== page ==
AMU Emergency Management Original Public Safety

EMS Workers Need Pre-Employment Mental Health Checks

By Allison G. S. Knox
Contributor, EDM Digest

Homeland security is a particularly important federal concern that filters down to the state and local levels of government.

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Federal homeland security positions require employees to undergo background checks to ensure that those in these positions are of sound mind and are capable of doing the work.  The American people accept these intrusive personal checks because our safety is at stake.

Surprisingly, however, there are no requirements at the local level that all public safety professionals undergo mental health background checks before they are hired.

Considering the surge in mental health and post-traumatic stress issues among emergency medical services professionals, don’t you agree that we need more mental health background checks for EMS workers before they are hired?

Background Checks for Police Officers

Most public safety workers go through a background check, which is critical for the safety of their community. Police officers are required to have a mental health check, a requirement that makes sense considering they often work with firearms.  Most civilians too are required to undergo a background check to legally purchase a firearm.

EMS professionals work with medications that can greatly aid in lifesaving efforts, but can have disastrous effects if used incorrectly or illegally.  Currently, local jurisdictions focus background checks for potential EMS employees on any criminal history, but not on their mental health. How do we know that patients being transported in an ambulance are safe if the EMS attendants have not undergone a mental health check? Surely it is in the best interests of patients to make sure that those who will be helping them during an emergency are in a good mental state.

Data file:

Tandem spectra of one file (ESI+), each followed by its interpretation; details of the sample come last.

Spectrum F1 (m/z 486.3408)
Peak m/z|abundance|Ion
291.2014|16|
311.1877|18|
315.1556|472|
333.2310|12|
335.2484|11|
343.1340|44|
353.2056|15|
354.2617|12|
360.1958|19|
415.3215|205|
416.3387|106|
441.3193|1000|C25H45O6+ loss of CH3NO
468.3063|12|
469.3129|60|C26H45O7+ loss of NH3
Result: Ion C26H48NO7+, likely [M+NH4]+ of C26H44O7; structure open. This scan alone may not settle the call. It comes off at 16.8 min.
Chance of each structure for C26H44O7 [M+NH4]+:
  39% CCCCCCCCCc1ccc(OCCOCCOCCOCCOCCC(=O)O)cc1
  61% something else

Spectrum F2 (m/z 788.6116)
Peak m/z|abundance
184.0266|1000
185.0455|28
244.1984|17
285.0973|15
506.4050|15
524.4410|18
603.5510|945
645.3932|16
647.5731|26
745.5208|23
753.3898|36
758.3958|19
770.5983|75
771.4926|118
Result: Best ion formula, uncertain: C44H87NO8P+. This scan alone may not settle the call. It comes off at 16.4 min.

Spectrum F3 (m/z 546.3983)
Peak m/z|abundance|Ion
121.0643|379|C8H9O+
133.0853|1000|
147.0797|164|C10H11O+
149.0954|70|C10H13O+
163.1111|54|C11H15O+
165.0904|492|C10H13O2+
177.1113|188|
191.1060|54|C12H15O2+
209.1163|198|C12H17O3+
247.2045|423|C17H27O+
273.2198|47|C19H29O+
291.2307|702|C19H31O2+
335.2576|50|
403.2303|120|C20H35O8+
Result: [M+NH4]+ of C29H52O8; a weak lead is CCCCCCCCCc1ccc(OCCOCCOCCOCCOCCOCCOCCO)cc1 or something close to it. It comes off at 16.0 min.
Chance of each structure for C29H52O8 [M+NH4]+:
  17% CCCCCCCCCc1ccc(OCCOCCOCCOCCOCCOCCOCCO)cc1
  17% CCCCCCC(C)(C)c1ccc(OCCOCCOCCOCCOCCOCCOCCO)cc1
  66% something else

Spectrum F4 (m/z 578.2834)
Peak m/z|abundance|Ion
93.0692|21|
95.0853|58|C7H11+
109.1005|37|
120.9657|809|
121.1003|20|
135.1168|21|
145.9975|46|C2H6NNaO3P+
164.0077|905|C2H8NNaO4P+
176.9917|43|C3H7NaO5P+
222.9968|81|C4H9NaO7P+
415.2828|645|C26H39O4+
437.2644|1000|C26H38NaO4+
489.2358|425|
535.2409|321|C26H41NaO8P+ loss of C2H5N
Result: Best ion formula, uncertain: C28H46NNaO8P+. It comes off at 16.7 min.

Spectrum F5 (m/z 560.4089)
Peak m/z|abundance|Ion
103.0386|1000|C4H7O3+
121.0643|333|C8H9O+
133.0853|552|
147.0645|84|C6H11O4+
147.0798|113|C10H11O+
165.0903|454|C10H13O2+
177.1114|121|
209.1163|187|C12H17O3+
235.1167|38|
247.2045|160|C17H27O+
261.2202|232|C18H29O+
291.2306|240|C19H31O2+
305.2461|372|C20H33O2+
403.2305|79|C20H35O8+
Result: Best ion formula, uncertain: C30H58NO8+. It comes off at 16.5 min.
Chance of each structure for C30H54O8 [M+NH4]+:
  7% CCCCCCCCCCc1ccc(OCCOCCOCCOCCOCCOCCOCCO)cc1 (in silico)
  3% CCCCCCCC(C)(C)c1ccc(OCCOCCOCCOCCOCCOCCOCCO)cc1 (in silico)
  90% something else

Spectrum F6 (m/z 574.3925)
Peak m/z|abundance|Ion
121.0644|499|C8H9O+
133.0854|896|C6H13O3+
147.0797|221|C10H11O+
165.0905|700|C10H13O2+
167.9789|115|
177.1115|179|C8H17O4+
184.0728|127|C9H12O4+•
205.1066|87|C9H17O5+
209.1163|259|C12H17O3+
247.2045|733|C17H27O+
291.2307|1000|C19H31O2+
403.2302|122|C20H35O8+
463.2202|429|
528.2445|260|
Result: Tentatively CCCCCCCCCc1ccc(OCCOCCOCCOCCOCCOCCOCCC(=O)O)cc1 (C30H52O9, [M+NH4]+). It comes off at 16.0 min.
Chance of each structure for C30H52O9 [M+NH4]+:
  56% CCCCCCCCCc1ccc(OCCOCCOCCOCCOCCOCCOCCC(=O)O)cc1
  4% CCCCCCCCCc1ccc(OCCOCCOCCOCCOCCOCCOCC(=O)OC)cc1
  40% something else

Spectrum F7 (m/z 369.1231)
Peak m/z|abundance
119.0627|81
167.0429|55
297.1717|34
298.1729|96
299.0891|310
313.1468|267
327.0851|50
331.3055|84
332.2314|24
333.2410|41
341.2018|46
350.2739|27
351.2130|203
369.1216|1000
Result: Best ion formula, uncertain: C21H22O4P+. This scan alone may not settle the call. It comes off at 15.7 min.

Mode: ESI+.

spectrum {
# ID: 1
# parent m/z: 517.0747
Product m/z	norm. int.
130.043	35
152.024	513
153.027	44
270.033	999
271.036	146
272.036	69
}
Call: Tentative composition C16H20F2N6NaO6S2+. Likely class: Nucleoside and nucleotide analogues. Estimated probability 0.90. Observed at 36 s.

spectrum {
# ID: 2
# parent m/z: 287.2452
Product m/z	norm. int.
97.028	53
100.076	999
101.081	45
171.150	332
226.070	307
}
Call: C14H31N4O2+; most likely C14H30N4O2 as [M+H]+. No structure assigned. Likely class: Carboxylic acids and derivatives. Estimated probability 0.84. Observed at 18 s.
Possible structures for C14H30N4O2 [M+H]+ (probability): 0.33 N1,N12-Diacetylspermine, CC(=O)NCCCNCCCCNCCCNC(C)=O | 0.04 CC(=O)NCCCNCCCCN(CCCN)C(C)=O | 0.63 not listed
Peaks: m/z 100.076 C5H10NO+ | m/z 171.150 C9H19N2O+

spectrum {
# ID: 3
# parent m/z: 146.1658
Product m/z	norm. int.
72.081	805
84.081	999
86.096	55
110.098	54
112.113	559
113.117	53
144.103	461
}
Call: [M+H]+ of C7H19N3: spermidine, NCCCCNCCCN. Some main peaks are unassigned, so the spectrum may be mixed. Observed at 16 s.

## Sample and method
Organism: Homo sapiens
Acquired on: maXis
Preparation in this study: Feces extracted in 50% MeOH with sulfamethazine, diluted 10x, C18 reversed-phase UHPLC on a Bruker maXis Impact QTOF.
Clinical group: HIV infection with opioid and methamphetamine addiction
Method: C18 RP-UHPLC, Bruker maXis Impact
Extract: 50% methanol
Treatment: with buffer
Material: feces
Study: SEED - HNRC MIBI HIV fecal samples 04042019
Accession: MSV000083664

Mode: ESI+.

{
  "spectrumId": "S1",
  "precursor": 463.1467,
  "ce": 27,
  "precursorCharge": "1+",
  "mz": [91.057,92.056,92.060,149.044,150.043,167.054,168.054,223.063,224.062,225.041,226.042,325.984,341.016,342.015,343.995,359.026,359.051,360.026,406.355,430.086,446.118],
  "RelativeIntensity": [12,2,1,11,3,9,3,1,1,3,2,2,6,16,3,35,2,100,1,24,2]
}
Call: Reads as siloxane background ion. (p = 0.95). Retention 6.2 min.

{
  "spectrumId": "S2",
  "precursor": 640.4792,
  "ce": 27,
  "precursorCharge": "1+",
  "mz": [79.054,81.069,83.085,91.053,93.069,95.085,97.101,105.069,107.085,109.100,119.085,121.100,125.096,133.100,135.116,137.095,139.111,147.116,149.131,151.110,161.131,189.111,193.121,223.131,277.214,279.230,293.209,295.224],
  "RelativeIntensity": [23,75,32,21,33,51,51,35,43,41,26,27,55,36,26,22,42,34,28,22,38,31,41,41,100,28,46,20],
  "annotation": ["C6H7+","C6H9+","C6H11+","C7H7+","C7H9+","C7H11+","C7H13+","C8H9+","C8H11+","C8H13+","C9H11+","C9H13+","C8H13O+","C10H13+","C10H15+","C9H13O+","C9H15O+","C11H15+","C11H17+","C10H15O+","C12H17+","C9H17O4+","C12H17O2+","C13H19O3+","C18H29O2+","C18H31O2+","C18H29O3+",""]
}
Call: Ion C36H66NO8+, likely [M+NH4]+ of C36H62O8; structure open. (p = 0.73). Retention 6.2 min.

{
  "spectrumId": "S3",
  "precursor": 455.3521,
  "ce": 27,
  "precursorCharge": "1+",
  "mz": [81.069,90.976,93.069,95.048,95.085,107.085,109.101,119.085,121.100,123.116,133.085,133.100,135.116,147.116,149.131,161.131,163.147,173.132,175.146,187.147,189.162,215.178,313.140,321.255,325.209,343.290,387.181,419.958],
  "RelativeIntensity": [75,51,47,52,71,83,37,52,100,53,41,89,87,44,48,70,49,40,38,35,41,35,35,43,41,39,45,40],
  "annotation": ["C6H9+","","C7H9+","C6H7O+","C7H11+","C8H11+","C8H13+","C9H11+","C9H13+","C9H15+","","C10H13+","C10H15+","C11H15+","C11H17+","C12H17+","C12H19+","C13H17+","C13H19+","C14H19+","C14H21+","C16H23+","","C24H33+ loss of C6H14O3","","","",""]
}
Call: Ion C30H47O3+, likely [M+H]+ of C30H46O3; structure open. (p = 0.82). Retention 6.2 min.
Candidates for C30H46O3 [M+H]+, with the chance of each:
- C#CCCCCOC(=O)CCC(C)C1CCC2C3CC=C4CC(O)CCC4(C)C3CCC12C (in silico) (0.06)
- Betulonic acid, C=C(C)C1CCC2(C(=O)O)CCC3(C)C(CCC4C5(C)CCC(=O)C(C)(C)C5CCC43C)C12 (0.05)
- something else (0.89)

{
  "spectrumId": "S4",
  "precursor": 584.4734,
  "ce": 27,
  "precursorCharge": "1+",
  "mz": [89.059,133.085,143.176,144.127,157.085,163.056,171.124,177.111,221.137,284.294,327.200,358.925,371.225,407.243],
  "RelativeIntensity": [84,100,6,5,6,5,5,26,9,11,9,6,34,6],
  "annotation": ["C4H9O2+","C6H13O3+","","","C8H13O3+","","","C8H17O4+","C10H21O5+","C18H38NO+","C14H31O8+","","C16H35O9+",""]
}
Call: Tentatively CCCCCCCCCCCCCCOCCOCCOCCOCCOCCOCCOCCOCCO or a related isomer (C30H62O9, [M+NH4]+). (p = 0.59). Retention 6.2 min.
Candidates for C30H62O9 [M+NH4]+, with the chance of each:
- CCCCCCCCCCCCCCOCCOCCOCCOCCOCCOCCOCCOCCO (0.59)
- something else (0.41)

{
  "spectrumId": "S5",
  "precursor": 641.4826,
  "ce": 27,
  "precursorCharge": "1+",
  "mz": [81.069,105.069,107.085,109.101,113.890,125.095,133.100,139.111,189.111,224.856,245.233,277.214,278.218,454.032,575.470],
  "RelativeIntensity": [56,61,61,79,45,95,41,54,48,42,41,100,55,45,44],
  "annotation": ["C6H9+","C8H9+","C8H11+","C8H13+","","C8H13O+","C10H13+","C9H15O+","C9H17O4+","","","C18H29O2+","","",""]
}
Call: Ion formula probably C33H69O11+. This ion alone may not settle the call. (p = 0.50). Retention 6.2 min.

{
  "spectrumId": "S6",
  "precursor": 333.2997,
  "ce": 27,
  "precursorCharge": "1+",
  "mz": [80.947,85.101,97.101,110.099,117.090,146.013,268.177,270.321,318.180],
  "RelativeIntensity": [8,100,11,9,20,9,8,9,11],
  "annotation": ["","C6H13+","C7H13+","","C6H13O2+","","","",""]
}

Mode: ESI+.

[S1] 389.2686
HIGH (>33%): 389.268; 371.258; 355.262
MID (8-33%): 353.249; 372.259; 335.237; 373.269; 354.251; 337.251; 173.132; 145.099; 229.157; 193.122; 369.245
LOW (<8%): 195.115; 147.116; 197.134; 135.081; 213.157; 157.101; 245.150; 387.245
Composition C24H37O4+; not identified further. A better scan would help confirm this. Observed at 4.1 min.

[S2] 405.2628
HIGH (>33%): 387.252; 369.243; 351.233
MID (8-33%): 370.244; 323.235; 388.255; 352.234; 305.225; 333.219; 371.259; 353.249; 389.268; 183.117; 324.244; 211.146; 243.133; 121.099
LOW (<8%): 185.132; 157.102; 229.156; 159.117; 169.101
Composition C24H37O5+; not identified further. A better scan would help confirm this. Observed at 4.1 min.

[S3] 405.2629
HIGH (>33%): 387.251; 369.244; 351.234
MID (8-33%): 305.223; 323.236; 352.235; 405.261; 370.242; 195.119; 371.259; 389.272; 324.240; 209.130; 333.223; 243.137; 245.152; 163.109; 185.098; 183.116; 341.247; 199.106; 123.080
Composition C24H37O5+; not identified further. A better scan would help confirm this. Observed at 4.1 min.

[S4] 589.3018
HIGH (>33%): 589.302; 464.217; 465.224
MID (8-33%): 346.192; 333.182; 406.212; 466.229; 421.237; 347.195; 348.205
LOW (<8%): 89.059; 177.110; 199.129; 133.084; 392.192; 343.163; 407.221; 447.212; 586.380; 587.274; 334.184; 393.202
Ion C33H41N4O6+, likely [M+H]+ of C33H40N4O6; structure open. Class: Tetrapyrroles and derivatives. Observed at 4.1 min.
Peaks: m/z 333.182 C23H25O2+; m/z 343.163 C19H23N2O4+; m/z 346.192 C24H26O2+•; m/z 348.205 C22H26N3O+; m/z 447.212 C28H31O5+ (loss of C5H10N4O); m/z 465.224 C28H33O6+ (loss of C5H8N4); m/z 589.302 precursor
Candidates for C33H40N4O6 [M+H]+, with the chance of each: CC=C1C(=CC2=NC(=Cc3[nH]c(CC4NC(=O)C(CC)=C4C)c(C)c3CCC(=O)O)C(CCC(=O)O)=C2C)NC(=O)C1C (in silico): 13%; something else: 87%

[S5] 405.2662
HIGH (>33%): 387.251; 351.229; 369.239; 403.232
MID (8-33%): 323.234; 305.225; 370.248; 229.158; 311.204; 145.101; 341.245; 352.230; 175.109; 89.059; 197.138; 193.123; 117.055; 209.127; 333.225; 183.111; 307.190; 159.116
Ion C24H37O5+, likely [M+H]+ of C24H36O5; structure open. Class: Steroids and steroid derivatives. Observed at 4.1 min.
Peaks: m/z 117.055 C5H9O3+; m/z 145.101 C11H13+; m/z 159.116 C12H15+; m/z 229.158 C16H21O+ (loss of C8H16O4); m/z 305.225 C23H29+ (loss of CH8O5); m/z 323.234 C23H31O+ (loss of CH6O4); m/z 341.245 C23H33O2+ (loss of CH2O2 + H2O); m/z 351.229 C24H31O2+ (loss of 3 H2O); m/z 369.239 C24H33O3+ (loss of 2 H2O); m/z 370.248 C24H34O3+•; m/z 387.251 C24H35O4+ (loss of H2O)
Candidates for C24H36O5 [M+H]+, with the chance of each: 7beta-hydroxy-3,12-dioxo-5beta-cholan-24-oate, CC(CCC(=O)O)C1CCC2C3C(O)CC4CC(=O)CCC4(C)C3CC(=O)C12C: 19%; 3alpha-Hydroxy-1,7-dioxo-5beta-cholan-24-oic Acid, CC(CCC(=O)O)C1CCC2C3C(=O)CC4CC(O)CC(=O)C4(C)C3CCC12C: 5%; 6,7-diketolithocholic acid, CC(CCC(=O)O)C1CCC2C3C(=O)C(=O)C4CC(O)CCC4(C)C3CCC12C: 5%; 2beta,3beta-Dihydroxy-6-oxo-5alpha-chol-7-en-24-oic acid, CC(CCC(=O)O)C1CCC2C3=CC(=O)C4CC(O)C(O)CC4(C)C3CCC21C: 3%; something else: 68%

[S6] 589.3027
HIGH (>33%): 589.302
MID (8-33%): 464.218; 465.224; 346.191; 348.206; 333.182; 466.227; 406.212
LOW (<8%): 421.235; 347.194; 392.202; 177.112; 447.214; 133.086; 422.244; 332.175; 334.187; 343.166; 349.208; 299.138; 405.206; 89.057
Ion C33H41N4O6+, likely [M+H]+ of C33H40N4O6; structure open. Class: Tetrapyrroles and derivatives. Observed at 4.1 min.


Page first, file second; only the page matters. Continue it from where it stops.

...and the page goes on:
EMS Mental Health Care Needs a Baseline

It is particularly important to keep people safe during a 911 call. But those working the call need to be cared for too. There have been lots of discussions about PTSD as well as a big policy push to ensure that EMS professionals have the mental health care they need to manage potential onset of post-traumatic stress.  Several states have worked to include PTSD in workers compensation claims to aid EMS professionals who suffer from post-traumatic stress.

It is in the best interests of local jurisdictions to conduct mental health screenings of potential EMS employees, just as they receive physical exams before being hiring. It is also important to establish a baseline to help EMS employees cope with their high-stress environment.

We need to greatly expand mental health services in the United States for paid and volunteer EMS employees.  The process should begin when new workers join the service. That way the hiring department can create a baseline to help EMS workers cope with their high-stress environment.


Allison G. S. Knox teaches in the fire science and emergency management departments at American Military University and American Public University. Focusing on emergency management and emergency medical services policy, she often writes and advocates about these issues. Allison serves as an Intermittent Emergency Management Specialist with the Department of Health and Human Services, as At-Large Director of the National Association of Emergency Medical Technicians and as Chancellor of the Southeast Region on the Board of Trustees with Pi Gamma Mu International Honor Society in Social Sciences. She is also chair of Pi Gamma Mu’s Leadership Development Program. Prior to teaching, Allison worked for a member of Congress in Washington, D.C. and in a Level One trauma center emergency department. She is an emergency medical technician and holds multiple graduate degrees.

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